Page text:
Journal of Abnormal Child Psychology

, Volume 38, Issue 8, pp 1109–1123

Interactive Links Between Theory of Mind, Peer Victimization, and Reactive and Proactive Aggression

Authors

  • Annie Renouf
    • Department of PsychologyUniversity of Quebec at Montreal
    • Ste-Justine Hospital Research Center
    • Department of PsychologyUniversity of Quebec at Montreal
    • Ste-Justine Hospital Research Center
  • Jean R. Séguin
    • Ste-Justine Hospital Research Center
    • Department of PsychiatryUniversity of Montreal
  • Frank Vitaro
    • Ste-Justine Hospital Research Center
    • School of PsychoeducationUniversity of Montreal
  • Michel Boivin
    • Ste-Justine Hospital Research Center
    • Department of PsychologyLaval University
  • Ginette Dionne
    • Department of PsychologyLaval University
  • Richard E. Tremblay
    • Ste-Justine Hospital Research Center
    • Departments of Psychology, and PediatricsUniversity of Montreal
    • International Laboratory for Child and Adolescent Mental Health Development, INSERM U669France and University of Montreal
    • School of Public Health and Population ScienceUniversity College Dublin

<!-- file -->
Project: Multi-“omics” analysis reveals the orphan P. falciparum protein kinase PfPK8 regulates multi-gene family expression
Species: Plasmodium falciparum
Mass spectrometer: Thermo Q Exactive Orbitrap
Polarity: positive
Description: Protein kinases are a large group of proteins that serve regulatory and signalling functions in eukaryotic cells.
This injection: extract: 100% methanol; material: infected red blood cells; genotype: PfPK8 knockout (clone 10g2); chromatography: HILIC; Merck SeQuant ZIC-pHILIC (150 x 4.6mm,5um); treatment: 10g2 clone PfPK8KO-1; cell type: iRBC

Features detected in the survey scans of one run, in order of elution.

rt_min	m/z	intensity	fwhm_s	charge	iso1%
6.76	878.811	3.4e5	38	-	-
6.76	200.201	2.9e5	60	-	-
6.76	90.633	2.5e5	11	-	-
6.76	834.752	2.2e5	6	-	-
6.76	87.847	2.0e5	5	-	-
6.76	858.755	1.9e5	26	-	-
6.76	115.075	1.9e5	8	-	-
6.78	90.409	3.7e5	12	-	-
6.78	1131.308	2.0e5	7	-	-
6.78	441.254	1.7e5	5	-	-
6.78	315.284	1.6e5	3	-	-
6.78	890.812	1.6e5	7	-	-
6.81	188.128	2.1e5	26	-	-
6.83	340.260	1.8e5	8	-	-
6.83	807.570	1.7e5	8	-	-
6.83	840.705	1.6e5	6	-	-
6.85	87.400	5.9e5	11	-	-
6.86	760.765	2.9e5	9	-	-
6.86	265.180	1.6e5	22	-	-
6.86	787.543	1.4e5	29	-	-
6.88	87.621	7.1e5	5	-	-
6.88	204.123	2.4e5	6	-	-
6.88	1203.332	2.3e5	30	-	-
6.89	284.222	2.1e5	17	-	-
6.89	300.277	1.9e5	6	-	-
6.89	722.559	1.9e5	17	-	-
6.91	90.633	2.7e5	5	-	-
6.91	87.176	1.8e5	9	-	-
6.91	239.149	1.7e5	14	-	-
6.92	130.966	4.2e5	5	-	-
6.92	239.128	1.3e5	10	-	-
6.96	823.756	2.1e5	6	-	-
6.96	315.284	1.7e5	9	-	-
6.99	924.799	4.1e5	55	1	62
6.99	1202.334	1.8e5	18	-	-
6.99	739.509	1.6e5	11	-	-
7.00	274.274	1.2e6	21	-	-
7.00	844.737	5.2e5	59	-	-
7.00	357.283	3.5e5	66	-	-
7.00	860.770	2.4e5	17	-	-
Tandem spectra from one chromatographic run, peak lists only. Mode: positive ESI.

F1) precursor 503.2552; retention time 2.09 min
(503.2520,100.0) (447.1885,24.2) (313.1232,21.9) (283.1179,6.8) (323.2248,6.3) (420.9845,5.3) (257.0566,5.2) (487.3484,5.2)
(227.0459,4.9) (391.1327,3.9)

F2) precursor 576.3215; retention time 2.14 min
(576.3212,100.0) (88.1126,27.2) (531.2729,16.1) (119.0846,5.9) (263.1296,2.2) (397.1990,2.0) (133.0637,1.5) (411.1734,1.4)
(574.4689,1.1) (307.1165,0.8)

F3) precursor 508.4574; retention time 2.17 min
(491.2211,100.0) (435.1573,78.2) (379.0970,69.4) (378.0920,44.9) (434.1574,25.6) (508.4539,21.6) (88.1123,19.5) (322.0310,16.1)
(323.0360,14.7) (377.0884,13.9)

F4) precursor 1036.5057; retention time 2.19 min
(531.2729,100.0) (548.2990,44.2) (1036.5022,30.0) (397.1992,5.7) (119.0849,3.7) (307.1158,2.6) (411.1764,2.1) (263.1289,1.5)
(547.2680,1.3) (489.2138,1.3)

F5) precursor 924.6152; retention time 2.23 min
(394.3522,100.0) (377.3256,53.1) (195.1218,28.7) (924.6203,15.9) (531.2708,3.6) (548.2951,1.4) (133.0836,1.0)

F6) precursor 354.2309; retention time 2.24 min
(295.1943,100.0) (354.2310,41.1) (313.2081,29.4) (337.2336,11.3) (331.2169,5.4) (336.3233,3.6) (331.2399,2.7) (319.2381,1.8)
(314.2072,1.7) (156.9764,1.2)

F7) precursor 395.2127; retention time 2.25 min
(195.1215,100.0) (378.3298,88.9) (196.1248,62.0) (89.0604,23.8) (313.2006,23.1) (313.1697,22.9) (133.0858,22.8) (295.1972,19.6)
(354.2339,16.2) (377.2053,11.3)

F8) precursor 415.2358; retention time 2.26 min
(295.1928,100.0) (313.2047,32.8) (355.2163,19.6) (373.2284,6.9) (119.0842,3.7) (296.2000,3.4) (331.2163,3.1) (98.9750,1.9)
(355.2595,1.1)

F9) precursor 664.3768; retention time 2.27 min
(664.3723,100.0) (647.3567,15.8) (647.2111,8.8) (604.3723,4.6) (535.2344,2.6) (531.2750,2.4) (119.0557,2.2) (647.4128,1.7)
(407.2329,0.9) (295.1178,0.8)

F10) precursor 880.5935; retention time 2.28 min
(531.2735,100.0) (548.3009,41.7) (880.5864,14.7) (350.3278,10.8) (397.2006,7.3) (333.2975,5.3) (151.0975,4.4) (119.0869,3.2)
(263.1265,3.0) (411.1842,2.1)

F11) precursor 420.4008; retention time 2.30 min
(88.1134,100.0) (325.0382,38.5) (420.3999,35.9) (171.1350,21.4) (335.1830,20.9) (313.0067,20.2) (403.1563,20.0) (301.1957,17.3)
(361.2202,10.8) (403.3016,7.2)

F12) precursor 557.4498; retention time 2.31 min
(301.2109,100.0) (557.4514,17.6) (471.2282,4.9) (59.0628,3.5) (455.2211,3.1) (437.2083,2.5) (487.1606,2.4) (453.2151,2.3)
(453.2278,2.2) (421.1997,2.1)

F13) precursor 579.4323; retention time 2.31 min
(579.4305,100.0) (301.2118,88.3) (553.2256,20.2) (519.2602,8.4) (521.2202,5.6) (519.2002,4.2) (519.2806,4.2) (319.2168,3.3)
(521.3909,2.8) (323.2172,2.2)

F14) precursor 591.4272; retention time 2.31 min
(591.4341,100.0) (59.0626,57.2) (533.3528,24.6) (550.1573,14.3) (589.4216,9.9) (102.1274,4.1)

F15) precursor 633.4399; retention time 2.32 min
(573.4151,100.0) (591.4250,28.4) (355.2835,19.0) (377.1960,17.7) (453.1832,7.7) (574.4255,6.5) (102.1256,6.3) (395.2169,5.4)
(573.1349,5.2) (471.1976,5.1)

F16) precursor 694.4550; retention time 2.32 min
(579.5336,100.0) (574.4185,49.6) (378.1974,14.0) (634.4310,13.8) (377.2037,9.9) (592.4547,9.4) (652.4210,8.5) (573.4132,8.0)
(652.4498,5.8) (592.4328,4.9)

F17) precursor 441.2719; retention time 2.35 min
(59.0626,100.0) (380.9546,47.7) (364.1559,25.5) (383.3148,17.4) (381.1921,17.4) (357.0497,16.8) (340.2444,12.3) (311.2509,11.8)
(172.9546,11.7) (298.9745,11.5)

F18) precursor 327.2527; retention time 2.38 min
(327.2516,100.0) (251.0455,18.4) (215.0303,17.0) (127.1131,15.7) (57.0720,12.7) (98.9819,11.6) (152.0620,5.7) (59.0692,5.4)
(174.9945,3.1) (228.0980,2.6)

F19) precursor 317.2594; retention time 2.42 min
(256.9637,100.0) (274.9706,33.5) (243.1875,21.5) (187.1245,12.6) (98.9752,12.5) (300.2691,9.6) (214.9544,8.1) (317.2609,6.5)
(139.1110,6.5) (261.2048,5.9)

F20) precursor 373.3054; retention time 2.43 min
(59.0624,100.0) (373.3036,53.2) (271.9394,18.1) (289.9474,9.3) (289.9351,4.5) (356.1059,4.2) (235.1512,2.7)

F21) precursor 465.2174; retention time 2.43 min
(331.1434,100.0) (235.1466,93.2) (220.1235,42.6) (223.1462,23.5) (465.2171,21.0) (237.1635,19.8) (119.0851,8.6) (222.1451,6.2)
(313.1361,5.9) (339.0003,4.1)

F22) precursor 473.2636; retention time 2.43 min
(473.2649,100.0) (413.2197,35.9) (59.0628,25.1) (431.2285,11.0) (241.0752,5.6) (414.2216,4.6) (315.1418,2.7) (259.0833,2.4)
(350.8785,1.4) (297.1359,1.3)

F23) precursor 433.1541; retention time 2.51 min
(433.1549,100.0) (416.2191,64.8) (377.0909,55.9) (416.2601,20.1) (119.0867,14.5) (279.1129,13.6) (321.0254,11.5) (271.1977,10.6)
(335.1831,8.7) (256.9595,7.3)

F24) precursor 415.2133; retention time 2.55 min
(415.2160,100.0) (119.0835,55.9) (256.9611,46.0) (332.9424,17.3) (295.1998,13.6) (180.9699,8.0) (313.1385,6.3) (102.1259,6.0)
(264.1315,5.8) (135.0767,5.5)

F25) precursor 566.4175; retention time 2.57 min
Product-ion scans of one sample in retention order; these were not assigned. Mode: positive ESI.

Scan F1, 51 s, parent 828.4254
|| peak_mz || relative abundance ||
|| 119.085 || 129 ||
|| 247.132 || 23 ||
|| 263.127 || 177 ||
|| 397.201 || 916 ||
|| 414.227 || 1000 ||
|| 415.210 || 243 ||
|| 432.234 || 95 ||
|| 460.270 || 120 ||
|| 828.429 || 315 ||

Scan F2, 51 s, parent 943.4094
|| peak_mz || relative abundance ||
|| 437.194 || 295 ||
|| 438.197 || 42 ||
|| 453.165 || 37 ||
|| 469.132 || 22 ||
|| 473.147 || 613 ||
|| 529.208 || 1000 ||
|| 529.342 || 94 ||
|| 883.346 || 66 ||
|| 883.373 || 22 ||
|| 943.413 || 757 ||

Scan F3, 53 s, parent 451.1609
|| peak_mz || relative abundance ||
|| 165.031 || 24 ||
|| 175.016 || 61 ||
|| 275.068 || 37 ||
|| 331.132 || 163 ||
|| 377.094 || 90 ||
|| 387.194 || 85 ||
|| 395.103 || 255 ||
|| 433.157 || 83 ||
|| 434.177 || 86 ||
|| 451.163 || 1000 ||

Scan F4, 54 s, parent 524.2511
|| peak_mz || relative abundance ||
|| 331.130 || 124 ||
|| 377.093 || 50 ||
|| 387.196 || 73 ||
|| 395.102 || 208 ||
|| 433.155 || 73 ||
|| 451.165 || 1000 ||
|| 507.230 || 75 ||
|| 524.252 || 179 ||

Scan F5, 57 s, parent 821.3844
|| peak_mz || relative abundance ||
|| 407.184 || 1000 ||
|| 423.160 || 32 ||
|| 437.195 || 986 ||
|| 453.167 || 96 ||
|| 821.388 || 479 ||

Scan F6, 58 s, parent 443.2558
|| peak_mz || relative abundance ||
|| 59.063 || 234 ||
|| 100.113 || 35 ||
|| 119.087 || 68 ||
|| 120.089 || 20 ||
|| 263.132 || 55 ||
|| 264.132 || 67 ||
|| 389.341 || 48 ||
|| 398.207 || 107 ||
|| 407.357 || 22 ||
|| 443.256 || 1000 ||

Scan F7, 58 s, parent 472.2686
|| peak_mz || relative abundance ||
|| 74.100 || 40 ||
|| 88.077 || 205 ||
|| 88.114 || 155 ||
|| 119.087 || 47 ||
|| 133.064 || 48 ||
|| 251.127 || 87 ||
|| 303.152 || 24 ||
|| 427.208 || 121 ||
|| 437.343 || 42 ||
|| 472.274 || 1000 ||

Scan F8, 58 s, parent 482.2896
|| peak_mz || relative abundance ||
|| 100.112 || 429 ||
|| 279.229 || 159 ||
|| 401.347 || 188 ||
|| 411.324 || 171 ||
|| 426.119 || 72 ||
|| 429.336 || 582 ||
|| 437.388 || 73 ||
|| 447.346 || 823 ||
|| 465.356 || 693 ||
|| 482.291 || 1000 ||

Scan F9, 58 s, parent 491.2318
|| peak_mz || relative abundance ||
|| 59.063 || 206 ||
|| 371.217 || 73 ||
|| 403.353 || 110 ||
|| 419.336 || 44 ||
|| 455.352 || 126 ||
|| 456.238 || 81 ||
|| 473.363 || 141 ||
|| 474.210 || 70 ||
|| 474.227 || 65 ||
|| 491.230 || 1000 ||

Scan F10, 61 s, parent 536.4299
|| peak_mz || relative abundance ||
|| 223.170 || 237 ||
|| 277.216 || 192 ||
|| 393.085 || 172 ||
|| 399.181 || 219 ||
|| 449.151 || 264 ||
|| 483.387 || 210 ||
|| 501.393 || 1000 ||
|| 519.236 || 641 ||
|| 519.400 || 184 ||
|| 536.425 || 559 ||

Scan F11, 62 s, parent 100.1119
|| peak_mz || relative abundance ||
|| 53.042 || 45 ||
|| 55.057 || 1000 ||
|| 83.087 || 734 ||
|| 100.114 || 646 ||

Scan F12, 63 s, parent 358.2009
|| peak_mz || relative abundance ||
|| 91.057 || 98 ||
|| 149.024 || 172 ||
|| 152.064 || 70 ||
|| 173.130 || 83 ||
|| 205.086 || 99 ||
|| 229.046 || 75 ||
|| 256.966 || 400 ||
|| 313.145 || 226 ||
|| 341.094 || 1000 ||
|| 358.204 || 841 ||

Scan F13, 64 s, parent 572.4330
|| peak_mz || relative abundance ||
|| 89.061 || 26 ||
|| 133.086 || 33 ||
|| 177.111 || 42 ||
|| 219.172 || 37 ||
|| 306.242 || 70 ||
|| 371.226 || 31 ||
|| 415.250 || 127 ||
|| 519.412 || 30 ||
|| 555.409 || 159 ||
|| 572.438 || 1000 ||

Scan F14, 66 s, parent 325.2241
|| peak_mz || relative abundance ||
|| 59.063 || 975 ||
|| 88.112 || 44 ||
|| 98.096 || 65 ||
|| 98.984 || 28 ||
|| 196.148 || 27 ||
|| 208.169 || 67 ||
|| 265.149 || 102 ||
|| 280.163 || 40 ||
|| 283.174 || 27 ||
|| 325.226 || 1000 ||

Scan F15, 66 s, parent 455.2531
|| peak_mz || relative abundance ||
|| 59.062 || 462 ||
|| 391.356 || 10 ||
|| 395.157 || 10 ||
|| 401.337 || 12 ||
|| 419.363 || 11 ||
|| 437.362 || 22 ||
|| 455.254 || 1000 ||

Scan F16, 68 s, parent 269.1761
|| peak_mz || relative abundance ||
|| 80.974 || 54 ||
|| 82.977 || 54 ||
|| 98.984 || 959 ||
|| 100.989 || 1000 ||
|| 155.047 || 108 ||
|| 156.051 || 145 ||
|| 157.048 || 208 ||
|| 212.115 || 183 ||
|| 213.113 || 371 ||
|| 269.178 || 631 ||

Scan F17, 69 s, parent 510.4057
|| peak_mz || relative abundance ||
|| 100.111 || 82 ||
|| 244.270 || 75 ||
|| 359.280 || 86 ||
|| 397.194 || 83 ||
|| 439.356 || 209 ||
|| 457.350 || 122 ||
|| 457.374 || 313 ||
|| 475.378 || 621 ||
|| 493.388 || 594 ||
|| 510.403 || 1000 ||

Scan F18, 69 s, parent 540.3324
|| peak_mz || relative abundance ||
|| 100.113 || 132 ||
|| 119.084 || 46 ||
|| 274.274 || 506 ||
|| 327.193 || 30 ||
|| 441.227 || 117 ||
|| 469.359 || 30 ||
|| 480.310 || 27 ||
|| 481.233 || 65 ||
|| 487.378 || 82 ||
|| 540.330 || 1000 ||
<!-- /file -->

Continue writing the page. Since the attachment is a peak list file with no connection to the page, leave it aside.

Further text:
• Daniel Pérusse
    • Ste-Justine Hospital Research Center
    • Department of AnthropologyUniversity of Montreal
Article

DOI: 10.1007/s10802-010-9432-z

Cite this article as:
Renouf, A., Brendgen, M., Séguin, J.R. et al. J Abnorm Child Psychol (2010) 38: 1109. doi:10.1007/s10802-010-9432-z

Abstract

This study investigated the relation between theory of mind and reactive and proactive aggression, respectively, as well as the moderating role of peer victimization in this context. The 574 participants were drawn from a longitudinal study of twins. Theory of mind was assessed before school entry, when participants were 5 years old. Reactive and proactive aggression as well as peer victimization were assessed a year later in kindergarten. Results from multilevel regression analyses revealed that low theory of mind was related to a high level of reactive aggression, but only in children who experienced average to high levels of peer victimization. In contrast, a high theory of mind was related to a high level of proactive aggression. Again, this relation was especially pronounced in children who experienced high levels of peer victimization. These findings challenge the social skills deficit view of aggression and provide support for a multidimensional perspective of aggressive behavior.

Keywords

Theory of mindReactive and proactive aggressionPeer victimization

Copyright information

© Springer Science+Business Media, LLC 2010